Throughout the years, our printing industry has always faced challenges with meeting regulatory compliance of existing OSHA rules. Now, in 2015, there are new changes that will bring new impacts. Two of the changes discussed below have come about because of revisions to OSHA’s record keeping and reporting rules and the third is attached to the recent revision of the Hazard Communication Standard.

So let’s begin by looking at the OSHA recordkeeping rule (CFR 1904) which has subpart revisions that took effect as of January 1st of this year and address the reporting requirements and exemptions.

The 1904.39 standard—“reporting fatalities, hospitalizations, amputations, and losses of an eye as a result of work-related incidents”—is the most significant change of the 1904 rule. Under the previous standard, employers were required to report fatalities and hospitalizations. But as the new title indicates, employers are now required to report fatalities, hospitalizations and all work-related amputations and all work-related losses of an eye. Further, while the requirement of reporting of fatalities remains the same, the reporting of in-patient hospitalizations is now applicable to one or more employees whereas under the previous standard it was for three or more employees.

Under the revised rule, the time period for when employers must report an event also changed and includes reporting work-related fatalities within eight hours of finding out about it and reporting in-patient hospitalization, amputation, or eye loss within 24 hours of learning about it.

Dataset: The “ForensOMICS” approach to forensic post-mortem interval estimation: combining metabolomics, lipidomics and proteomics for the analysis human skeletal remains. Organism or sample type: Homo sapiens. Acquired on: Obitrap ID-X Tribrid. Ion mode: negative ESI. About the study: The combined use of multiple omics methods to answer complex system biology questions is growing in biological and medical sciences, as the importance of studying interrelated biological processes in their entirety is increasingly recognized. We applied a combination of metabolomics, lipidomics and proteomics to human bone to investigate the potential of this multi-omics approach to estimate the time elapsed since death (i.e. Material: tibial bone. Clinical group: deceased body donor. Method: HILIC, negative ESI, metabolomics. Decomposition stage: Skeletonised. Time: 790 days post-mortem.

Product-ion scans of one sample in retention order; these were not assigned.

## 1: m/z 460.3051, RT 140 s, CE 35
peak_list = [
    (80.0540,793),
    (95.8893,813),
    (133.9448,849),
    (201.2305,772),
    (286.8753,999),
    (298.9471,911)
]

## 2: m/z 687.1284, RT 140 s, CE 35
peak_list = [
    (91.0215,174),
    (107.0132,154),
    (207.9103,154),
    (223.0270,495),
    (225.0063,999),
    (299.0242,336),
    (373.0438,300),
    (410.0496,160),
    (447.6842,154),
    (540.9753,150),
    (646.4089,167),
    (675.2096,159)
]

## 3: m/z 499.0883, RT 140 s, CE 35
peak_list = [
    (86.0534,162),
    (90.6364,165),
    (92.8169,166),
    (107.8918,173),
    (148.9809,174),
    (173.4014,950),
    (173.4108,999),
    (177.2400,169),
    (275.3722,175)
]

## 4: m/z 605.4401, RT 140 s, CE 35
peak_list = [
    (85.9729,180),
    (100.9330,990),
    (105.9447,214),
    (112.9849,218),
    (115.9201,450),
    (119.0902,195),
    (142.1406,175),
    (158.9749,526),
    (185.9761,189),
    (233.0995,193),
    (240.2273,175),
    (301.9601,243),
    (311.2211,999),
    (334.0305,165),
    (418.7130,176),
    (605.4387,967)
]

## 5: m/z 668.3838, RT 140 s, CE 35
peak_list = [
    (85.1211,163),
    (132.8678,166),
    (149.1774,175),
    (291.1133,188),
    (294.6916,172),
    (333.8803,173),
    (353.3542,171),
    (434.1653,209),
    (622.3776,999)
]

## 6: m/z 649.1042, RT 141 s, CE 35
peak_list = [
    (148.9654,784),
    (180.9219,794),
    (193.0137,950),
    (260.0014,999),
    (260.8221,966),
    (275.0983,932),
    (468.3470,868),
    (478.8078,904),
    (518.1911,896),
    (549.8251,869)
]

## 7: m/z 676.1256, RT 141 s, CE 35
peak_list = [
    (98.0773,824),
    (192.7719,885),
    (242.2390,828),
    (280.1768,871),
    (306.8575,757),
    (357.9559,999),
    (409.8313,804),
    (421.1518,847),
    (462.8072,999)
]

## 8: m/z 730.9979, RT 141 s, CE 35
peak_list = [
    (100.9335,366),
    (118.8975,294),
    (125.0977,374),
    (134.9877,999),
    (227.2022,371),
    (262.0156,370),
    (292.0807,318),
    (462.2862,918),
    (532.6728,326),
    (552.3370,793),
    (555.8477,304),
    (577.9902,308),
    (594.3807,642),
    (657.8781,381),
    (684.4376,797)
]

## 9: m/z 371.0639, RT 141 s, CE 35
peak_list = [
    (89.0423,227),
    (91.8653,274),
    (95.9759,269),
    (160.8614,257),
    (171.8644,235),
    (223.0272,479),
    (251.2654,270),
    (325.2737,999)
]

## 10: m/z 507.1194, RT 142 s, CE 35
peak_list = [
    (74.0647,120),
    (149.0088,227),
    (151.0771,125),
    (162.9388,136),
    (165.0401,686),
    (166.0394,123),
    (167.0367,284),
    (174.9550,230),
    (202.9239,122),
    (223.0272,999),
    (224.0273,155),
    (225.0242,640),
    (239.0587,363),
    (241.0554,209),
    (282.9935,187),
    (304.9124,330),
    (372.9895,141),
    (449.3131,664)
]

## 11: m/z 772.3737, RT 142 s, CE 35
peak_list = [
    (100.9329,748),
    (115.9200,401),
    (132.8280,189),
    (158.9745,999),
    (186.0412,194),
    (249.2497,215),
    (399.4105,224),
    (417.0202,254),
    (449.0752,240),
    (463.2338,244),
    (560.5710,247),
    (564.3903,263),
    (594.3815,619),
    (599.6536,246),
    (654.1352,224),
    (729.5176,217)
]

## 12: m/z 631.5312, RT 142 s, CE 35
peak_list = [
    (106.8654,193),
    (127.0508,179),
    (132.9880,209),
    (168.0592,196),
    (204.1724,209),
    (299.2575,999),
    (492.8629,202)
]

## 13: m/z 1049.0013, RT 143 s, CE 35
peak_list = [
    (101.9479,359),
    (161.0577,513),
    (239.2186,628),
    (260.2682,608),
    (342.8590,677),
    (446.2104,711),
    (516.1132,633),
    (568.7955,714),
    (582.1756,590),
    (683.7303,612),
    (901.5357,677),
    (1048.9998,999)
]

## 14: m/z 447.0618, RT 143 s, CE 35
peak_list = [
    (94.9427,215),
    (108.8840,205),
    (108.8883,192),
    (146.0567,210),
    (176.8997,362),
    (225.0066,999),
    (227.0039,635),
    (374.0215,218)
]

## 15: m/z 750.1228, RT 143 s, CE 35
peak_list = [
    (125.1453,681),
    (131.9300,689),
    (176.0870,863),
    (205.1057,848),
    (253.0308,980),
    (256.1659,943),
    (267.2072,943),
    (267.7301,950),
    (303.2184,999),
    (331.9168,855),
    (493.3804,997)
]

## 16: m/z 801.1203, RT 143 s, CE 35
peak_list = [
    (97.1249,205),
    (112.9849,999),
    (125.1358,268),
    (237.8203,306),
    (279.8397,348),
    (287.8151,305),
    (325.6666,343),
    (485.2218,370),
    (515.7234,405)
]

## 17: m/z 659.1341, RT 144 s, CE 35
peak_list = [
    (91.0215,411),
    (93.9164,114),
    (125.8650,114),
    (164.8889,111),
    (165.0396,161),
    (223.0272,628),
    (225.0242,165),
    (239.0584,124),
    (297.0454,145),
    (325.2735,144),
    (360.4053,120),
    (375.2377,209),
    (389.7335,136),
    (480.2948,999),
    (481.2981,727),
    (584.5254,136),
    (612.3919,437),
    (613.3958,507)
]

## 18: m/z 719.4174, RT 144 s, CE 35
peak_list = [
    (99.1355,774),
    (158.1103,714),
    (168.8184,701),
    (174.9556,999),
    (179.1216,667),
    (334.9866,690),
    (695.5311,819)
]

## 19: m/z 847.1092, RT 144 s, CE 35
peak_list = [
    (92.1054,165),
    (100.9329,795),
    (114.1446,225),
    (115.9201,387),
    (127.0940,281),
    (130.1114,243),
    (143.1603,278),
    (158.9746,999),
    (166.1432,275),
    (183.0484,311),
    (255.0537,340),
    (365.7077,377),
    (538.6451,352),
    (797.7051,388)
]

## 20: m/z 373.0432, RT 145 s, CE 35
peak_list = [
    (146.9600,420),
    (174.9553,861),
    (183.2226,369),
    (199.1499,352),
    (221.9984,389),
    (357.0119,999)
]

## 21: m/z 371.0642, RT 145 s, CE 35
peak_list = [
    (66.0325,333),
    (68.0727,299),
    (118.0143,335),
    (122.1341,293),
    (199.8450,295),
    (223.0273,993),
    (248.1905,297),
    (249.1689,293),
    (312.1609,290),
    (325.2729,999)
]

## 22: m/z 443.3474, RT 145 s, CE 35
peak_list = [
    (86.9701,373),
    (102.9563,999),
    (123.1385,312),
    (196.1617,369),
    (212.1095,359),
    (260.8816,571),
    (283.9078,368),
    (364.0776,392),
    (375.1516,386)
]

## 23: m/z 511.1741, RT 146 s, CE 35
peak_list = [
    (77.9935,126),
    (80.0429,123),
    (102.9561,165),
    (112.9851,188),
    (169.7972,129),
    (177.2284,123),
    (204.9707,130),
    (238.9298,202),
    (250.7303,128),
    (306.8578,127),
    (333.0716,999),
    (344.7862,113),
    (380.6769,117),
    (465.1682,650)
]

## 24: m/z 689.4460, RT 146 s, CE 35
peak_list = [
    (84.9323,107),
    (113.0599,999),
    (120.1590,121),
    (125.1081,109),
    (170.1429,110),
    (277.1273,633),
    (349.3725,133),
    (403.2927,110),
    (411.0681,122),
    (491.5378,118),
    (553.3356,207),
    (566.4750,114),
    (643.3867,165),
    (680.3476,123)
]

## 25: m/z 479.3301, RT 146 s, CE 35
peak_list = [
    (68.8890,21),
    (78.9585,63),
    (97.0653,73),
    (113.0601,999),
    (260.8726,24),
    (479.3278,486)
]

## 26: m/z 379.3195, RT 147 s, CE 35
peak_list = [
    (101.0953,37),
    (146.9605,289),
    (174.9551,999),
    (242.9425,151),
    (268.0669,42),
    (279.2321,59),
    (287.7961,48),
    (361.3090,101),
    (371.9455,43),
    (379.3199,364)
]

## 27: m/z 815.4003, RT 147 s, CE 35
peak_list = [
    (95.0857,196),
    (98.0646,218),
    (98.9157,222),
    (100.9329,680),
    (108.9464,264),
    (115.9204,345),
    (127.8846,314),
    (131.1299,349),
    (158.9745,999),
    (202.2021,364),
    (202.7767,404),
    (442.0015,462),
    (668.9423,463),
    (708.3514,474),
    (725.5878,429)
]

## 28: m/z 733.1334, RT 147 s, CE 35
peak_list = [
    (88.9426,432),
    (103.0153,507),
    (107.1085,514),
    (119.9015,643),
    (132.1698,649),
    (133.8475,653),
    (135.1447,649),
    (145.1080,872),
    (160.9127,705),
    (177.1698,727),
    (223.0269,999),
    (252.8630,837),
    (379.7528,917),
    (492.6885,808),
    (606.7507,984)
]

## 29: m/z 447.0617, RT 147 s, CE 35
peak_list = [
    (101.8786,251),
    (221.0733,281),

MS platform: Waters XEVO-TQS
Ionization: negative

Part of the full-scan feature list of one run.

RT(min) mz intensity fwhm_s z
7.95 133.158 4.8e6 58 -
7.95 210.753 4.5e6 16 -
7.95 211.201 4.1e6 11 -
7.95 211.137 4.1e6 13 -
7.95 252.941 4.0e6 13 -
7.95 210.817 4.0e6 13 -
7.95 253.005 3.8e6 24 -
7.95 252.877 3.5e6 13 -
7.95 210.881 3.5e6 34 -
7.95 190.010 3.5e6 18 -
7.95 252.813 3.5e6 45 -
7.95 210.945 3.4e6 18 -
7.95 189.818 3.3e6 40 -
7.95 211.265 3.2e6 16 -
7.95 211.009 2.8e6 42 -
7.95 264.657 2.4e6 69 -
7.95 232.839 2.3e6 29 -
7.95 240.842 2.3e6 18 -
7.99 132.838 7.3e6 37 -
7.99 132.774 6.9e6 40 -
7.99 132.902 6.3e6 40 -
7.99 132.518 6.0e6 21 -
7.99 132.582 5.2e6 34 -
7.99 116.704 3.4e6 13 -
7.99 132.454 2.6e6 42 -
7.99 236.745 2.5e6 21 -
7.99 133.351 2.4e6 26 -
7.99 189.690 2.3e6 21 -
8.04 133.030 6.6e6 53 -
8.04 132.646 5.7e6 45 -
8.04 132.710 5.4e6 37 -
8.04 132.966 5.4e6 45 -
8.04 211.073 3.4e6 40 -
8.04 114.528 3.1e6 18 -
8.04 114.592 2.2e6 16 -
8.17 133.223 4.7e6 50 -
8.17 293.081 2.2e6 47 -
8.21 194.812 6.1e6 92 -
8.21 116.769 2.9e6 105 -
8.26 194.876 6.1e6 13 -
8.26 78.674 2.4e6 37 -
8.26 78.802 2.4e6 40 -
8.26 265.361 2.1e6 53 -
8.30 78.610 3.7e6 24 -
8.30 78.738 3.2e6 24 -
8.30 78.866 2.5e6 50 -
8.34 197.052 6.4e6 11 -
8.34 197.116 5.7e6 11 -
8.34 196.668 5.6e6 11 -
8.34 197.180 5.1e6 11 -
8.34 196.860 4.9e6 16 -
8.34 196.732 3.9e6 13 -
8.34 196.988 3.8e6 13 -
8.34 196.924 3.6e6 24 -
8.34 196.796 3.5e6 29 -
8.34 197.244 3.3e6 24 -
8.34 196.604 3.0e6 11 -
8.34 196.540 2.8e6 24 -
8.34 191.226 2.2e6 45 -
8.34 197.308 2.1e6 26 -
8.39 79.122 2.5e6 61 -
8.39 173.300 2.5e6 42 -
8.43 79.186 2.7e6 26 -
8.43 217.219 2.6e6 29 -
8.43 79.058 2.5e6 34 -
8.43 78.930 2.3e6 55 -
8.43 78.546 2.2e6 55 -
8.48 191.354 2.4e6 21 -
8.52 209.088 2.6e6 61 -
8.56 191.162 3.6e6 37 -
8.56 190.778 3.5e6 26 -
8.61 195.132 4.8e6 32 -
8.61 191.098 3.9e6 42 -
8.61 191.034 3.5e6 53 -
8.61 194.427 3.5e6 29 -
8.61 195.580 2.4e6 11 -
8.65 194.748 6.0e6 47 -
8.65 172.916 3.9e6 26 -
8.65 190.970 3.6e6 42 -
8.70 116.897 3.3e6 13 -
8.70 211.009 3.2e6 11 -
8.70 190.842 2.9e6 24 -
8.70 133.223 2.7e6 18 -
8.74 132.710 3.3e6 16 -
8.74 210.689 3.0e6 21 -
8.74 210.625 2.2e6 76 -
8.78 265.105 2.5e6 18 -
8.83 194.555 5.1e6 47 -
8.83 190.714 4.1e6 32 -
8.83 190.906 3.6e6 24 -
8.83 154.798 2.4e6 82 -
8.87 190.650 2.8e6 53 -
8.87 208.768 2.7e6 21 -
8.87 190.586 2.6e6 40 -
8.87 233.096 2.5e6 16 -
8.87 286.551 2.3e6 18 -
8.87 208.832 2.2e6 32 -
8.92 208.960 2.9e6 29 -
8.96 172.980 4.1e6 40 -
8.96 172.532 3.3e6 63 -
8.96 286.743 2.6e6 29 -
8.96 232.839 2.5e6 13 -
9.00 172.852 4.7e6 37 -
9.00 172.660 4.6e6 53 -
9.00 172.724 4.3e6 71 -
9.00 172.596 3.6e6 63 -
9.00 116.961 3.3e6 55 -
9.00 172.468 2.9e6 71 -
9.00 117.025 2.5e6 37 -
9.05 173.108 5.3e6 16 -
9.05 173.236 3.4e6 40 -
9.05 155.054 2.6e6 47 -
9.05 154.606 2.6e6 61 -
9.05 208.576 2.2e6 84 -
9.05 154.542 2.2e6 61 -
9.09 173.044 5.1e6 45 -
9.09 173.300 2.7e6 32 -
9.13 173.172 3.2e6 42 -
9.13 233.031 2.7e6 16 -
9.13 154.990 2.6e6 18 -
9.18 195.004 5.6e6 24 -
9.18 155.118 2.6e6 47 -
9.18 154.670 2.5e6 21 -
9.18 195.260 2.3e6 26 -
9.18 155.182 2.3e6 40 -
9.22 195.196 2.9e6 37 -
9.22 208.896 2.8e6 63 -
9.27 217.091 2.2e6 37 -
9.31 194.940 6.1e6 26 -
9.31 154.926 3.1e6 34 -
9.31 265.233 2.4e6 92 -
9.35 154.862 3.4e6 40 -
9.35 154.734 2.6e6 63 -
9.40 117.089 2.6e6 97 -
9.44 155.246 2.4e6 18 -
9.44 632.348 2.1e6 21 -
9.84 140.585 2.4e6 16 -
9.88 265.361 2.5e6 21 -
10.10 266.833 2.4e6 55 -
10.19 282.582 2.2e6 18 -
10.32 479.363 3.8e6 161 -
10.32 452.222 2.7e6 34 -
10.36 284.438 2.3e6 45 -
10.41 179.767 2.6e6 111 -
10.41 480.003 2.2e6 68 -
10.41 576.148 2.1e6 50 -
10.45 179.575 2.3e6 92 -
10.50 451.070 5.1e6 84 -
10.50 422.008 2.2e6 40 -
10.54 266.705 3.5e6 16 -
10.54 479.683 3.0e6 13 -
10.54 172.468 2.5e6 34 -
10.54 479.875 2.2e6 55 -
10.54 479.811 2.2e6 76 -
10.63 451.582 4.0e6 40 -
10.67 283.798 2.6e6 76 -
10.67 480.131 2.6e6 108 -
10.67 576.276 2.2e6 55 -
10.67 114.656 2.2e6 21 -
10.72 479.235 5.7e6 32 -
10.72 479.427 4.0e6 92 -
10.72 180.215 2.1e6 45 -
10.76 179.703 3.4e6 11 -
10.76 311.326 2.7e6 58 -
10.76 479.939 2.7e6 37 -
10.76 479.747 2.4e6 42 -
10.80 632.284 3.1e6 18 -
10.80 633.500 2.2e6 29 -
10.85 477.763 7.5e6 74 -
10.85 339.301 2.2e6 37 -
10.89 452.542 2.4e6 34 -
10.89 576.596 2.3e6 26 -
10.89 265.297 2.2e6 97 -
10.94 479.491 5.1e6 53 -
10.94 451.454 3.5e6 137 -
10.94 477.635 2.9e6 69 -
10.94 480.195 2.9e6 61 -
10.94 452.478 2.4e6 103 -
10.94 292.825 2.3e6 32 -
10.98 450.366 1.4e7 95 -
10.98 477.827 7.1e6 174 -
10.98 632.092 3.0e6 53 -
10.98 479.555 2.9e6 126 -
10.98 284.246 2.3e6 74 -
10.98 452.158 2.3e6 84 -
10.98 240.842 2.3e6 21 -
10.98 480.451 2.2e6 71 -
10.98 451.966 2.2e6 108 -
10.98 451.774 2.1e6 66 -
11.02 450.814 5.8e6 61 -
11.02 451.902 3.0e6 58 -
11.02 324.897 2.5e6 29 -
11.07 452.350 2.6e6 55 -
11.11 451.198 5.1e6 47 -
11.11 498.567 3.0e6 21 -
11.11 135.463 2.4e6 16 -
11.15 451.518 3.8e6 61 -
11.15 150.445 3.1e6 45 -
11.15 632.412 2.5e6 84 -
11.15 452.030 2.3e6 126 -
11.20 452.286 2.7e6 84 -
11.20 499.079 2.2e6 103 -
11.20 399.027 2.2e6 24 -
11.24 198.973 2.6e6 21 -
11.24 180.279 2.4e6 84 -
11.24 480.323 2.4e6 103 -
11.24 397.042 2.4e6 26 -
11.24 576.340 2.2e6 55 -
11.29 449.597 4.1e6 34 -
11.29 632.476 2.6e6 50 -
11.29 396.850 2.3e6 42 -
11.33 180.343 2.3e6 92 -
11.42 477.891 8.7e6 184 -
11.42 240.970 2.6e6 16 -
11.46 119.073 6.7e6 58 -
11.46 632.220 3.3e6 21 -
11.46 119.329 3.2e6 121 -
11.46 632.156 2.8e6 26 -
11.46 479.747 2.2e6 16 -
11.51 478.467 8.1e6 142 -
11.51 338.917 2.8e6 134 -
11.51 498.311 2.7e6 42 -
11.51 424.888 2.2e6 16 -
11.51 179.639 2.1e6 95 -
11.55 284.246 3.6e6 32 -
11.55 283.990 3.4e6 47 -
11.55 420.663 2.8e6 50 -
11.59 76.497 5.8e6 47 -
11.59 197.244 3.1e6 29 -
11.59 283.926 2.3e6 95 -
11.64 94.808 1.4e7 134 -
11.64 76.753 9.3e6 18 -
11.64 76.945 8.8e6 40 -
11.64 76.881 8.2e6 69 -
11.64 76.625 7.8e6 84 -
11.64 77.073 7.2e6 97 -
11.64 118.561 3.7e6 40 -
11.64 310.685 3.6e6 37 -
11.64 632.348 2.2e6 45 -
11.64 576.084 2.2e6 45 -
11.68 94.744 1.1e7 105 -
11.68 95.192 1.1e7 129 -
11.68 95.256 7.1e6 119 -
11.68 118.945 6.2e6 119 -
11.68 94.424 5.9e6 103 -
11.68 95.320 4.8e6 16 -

Also, according to the revised rule, only fatalities that occurred within 30 days of the work-related incident need to be reported to OSHA. For inpatient hospitalization, amputation or loss of an eye, the revised rule says those incidents need to be reported to OSHA only if they occur within 24 hours of the work-related incident. An OSHA fact sheet on the new rule is available at

It’s important to keep in mind that even if you are exempt under the rules for maintaining injury and illness records you will still be required to meet the regulation for reporting such incidents.

Another change that occurred within the revised 1904 rule is that OSHA updated the list of industries that are exempt from maintaining the injury and illness records. The new list can be found at

The new list maintains the exemption for employers with 10 or fewer employees.

The next rule revision to discuss is currently a proposed rule titled “Improve Tracking of Workplace Injuries and Illnesses.” This proposed rule is expected to become final in early fall of 2015. The design of this proposed rule would require certain companies to file their work-related injury and illness records electronically with OSHA on a publicly available website.

According to OSHA, this initiative and revised rule would be part of an updated and modernized reporting system designed to be a more efficient, provide more timely injury and illness data, and would improve the availability of these records for OSHA.